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Viewing Blog: Little Willow - Bildungsroman, Most Recent at Top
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I'm an actress, singer, dancer, and writer. I'm also a freelance journalist, a publicist, a bookseller, and a webdesigner. This LiveJournal, for the most part, pertains to books - book reviews, exclusive interviews with authors, press releases, and booklists. My journal has an emphasis on teen fiction, though there are plenty of items for adult fiction and for juvenile fiction (or "kidlit") as well.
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1. Sounds Like Me: My Life (so far) in Song by Sara Bareilles

In her book Sounds Like Me: My Life (so far) in Song, Sara Bareilles proves to be just as candid and charming on the page as she is on stage. Whether it's talking about her grade school years, her anxieties, or the true story behind her hit Love Song, Sara is frank, funny, and open about her life, her career, her struggles, and her triumphs. Her very naturalistic, conversational writing style makes her comes across like a friend talking to you at the dinner table or over the phone, equal parts self-deprecating, hopeful, grateful, and humble.

Sara relates her stories in nine chapters - or essays, if you prefer - each bearing the title of a song she's written. (The section also begins with that song's lyrics, handwritten, which is a very nice touch.) As one might assume with a biography, the book begins with her childhood and ends with her current work on the musical Waitress and is lightly peppered with photographs. In-between, we get a glimpse into her early songs and shows, the year she spent in Italy in college, and her first love and heartbreak. Fellow performers will enjoy the details of life on the road, the gigs when she was just starting out as well as the times she performed in large arenas or on television shows, and so forth, but moreover, they will find connection and comfort in knowing the difficulties Sara faced breaking into the business (and the continued difficulties staying there) as well as the doubt, worry, and vulnerability she feels when writing new songs, collaborating with others, or trying to express her truest feelings in music and words.

Mid-way through the book, in the chapter Beautiful Girl, Sara writes letters to her younger self. This is possibly my favorite section of the book, and it serves as a reminder to be our own best friends, to stop putting ourselves down and to keep our chins up, because time and experience can truly make things better and clearer.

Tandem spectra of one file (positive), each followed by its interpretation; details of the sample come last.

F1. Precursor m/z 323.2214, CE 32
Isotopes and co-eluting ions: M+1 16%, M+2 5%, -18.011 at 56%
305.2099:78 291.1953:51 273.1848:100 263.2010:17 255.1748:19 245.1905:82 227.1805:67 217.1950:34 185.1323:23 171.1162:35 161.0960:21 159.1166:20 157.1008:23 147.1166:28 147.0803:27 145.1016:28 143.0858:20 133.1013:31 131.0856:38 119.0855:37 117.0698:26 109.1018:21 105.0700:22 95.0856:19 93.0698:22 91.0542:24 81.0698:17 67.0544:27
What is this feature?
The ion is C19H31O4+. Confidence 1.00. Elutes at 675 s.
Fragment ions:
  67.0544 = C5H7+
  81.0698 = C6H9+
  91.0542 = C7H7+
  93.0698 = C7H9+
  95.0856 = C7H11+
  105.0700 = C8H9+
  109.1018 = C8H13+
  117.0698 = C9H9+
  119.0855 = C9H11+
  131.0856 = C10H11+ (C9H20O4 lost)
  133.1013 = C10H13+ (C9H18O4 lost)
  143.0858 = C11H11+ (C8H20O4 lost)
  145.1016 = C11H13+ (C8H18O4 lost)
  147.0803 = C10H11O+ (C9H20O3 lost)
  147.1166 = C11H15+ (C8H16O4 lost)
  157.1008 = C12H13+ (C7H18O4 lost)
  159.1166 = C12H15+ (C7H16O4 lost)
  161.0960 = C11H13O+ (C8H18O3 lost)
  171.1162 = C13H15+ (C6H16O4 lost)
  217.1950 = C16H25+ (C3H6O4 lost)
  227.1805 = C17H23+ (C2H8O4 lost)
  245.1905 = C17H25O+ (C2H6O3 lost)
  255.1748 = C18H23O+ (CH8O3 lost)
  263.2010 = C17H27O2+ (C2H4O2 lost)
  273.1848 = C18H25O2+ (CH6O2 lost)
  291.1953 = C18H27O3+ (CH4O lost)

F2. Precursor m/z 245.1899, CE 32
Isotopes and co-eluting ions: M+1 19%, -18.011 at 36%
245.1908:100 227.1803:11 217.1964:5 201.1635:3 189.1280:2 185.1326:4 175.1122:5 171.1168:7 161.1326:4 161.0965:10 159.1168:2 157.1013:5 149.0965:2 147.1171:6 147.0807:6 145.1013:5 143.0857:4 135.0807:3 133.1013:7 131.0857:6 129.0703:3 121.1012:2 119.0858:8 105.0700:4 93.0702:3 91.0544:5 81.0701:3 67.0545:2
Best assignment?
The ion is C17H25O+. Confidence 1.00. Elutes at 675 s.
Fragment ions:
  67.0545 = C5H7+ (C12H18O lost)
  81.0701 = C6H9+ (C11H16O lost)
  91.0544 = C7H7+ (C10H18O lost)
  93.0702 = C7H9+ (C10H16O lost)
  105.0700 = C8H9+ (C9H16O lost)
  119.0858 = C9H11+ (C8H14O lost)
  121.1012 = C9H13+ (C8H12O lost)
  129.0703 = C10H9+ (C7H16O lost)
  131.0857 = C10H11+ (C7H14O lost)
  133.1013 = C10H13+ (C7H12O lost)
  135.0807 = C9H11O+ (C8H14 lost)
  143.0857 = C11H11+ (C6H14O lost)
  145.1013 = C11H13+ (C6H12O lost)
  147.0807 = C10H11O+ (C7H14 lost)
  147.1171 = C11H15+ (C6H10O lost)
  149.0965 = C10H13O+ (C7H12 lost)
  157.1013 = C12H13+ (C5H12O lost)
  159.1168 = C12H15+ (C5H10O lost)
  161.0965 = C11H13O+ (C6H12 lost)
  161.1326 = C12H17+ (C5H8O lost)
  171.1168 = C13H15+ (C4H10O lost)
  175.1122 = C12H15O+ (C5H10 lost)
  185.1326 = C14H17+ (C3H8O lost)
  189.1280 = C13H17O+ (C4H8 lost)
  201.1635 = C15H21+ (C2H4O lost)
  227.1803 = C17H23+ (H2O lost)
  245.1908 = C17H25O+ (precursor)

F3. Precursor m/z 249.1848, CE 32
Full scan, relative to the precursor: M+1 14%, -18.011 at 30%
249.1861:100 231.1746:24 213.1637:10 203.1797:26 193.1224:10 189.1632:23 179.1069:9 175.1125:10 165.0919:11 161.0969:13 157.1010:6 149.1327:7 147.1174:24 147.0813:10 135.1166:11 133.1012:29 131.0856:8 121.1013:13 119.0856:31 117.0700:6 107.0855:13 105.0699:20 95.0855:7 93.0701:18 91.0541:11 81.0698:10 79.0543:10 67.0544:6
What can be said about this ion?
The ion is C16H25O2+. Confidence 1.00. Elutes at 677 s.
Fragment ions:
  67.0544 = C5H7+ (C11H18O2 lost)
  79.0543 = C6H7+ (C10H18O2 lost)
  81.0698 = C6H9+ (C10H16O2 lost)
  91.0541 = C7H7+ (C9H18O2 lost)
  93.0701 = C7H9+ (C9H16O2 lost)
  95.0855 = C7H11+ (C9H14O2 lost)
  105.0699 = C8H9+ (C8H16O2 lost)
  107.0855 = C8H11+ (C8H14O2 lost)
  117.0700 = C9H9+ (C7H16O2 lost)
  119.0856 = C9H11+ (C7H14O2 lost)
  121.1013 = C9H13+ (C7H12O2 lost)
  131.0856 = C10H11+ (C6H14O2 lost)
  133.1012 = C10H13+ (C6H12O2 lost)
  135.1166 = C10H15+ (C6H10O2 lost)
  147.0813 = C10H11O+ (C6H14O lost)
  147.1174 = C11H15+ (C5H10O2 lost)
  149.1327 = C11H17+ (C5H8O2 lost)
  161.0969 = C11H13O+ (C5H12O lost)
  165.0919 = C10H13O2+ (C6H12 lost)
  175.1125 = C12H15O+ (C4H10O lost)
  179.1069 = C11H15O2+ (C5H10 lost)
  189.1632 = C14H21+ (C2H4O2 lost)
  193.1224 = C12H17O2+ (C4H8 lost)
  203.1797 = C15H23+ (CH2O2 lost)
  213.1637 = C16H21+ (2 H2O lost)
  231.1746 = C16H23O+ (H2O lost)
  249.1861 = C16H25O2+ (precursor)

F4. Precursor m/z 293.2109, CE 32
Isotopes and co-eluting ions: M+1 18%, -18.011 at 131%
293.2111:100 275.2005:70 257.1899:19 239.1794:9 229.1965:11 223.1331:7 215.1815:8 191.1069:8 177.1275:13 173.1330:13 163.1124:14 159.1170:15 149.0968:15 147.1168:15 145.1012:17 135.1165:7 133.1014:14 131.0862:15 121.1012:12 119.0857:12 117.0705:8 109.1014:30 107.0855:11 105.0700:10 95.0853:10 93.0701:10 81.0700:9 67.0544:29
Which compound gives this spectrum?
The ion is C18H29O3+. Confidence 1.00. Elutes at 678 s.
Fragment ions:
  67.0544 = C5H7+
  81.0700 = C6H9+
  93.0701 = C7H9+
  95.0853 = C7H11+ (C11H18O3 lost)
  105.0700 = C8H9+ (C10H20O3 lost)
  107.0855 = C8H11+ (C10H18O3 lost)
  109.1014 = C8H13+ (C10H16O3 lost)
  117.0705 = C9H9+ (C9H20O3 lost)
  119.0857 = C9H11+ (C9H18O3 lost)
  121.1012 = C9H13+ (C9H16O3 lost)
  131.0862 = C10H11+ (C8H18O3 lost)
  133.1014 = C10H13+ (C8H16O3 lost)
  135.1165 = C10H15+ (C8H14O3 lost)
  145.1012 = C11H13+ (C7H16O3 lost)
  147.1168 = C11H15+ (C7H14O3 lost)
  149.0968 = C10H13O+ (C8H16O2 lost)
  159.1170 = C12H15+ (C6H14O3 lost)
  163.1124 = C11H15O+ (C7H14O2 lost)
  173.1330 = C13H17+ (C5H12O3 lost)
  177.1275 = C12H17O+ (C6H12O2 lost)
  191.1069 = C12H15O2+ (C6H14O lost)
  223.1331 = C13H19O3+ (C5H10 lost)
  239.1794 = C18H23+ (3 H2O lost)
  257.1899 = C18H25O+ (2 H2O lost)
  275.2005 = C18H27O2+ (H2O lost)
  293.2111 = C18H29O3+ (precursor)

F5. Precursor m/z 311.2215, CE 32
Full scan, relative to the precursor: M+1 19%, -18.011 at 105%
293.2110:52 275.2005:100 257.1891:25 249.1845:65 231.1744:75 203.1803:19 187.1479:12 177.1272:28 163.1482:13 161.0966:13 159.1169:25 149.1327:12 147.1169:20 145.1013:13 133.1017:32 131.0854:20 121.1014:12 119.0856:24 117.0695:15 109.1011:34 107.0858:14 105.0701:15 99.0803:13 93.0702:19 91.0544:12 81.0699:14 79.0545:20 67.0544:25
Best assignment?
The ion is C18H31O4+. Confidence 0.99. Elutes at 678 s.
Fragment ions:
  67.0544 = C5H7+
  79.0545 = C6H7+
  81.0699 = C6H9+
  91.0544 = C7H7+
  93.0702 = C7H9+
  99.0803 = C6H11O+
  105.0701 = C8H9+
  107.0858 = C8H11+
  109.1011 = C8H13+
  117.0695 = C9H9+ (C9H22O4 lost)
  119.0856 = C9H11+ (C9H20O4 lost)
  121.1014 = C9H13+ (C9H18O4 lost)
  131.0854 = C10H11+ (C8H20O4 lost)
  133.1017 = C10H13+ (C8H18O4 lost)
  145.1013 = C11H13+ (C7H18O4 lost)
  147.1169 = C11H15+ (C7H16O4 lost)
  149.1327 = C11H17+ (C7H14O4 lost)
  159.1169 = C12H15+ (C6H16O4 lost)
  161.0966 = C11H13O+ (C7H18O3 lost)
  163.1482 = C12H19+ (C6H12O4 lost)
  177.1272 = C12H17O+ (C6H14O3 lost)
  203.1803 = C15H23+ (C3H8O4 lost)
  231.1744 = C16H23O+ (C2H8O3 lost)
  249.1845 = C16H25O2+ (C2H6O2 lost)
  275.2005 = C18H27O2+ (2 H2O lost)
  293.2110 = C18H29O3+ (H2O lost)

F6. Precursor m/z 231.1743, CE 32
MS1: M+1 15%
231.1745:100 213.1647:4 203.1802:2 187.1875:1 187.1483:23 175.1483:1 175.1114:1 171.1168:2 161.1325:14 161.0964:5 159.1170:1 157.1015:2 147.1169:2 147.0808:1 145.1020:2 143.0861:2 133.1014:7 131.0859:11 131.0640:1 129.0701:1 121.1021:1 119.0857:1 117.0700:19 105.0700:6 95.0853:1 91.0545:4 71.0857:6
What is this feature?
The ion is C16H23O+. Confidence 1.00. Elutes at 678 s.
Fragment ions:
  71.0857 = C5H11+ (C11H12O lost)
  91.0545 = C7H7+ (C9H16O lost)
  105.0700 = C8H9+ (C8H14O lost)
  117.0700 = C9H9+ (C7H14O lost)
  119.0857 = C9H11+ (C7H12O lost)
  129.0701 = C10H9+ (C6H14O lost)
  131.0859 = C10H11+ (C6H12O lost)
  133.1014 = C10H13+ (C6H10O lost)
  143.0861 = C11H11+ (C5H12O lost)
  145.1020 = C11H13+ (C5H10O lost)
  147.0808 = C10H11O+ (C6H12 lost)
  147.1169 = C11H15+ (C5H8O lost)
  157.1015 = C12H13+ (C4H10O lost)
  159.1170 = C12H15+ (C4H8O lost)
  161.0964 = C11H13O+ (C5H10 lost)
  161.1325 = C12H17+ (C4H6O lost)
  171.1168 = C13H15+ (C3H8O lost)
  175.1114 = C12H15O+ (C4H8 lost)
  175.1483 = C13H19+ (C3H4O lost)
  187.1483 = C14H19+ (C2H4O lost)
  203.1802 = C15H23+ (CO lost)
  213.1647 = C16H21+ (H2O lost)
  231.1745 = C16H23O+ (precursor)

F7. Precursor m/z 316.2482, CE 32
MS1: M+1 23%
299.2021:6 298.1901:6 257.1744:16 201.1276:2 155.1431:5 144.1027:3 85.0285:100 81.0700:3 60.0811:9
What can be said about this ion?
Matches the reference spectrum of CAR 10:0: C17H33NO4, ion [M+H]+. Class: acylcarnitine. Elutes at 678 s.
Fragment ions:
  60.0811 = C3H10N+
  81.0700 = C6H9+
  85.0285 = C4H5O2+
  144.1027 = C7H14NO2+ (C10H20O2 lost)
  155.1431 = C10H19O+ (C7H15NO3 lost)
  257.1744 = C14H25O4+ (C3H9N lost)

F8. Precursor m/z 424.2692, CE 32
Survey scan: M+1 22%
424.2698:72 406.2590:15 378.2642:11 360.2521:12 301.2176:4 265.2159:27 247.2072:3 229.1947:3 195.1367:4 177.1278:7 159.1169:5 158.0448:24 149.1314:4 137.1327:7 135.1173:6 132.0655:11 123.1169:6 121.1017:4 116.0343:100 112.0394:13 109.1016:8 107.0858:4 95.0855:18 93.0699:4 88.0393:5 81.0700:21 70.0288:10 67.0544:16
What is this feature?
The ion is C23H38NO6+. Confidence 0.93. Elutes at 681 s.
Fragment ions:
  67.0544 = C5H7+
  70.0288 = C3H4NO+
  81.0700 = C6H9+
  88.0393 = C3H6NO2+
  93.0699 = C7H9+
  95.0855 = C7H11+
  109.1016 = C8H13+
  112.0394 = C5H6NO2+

This book will be treasured by Sara Bareilles's fans. I also hope it reaches people who perhaps haven't heard her music, who find her through this book first, because what an amazing experience that would be, to be moved enough by this book and these words to go pick up her CDs. I only wish this book contained all of her albums - but, wait, I already have those. :)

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2. Poetry Friday: Mr. Darcy by Victoria Chang

In the end she just wanted the house
             and a horse not much more what
     if  he didn’t own the house or worse
                     not even a horse how do we

separate the things from a man the man from
             the things is a man still the same
     without his reins here it rains every fifteen
                     minutes it would be foolish to

marry a man without an umbrella did
             Cinderella really love the prince or
     just the prints on the curtains in the
                     ballroom once I went window-

shopping but I didn't want a window when
             do you know it's time to get a new
     man one who can win more things at the
                     fair I already have four stuffed

pandas from the fair I won fair and square
             is it time to be less square to wear
     something more revealing in North and
                     South she does the dealing gives him

the money in the end but she falls in love
             with him when he has the money when
     he is still running away if the water is
                     running in the other room is it wrong

for me to not want to chase it because it owns
             nothing else when I wave to a man I
     love what happens when another man with
                     a lot more bags waves back

- Mr. Darcy by Victoria Chang

Read the poem in its entirety here.

View all posts tagged as Poetry Friday at Bildungsroman.

View the roundup schedule at A Year of Reading.

Learn more about Poetry Friday.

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3. Ballou Book Fair

Every year, Colleen from Chasing Ray and Guys Lit Wire sets up a special book fair connected to Ballou Senior High School in Washington, D.C. In Colleen's own words:

Every year, Guys Lit Wire lends its platform to host a book fair for Ballou. Working with librarian Melissa Jackson and her students, we build a wish list of titles they need and then ask the internet to buy a book (or 2) (or more) and send some joy their way. It's quick and it's easy and for book lovers in particular, it's a no-brainer.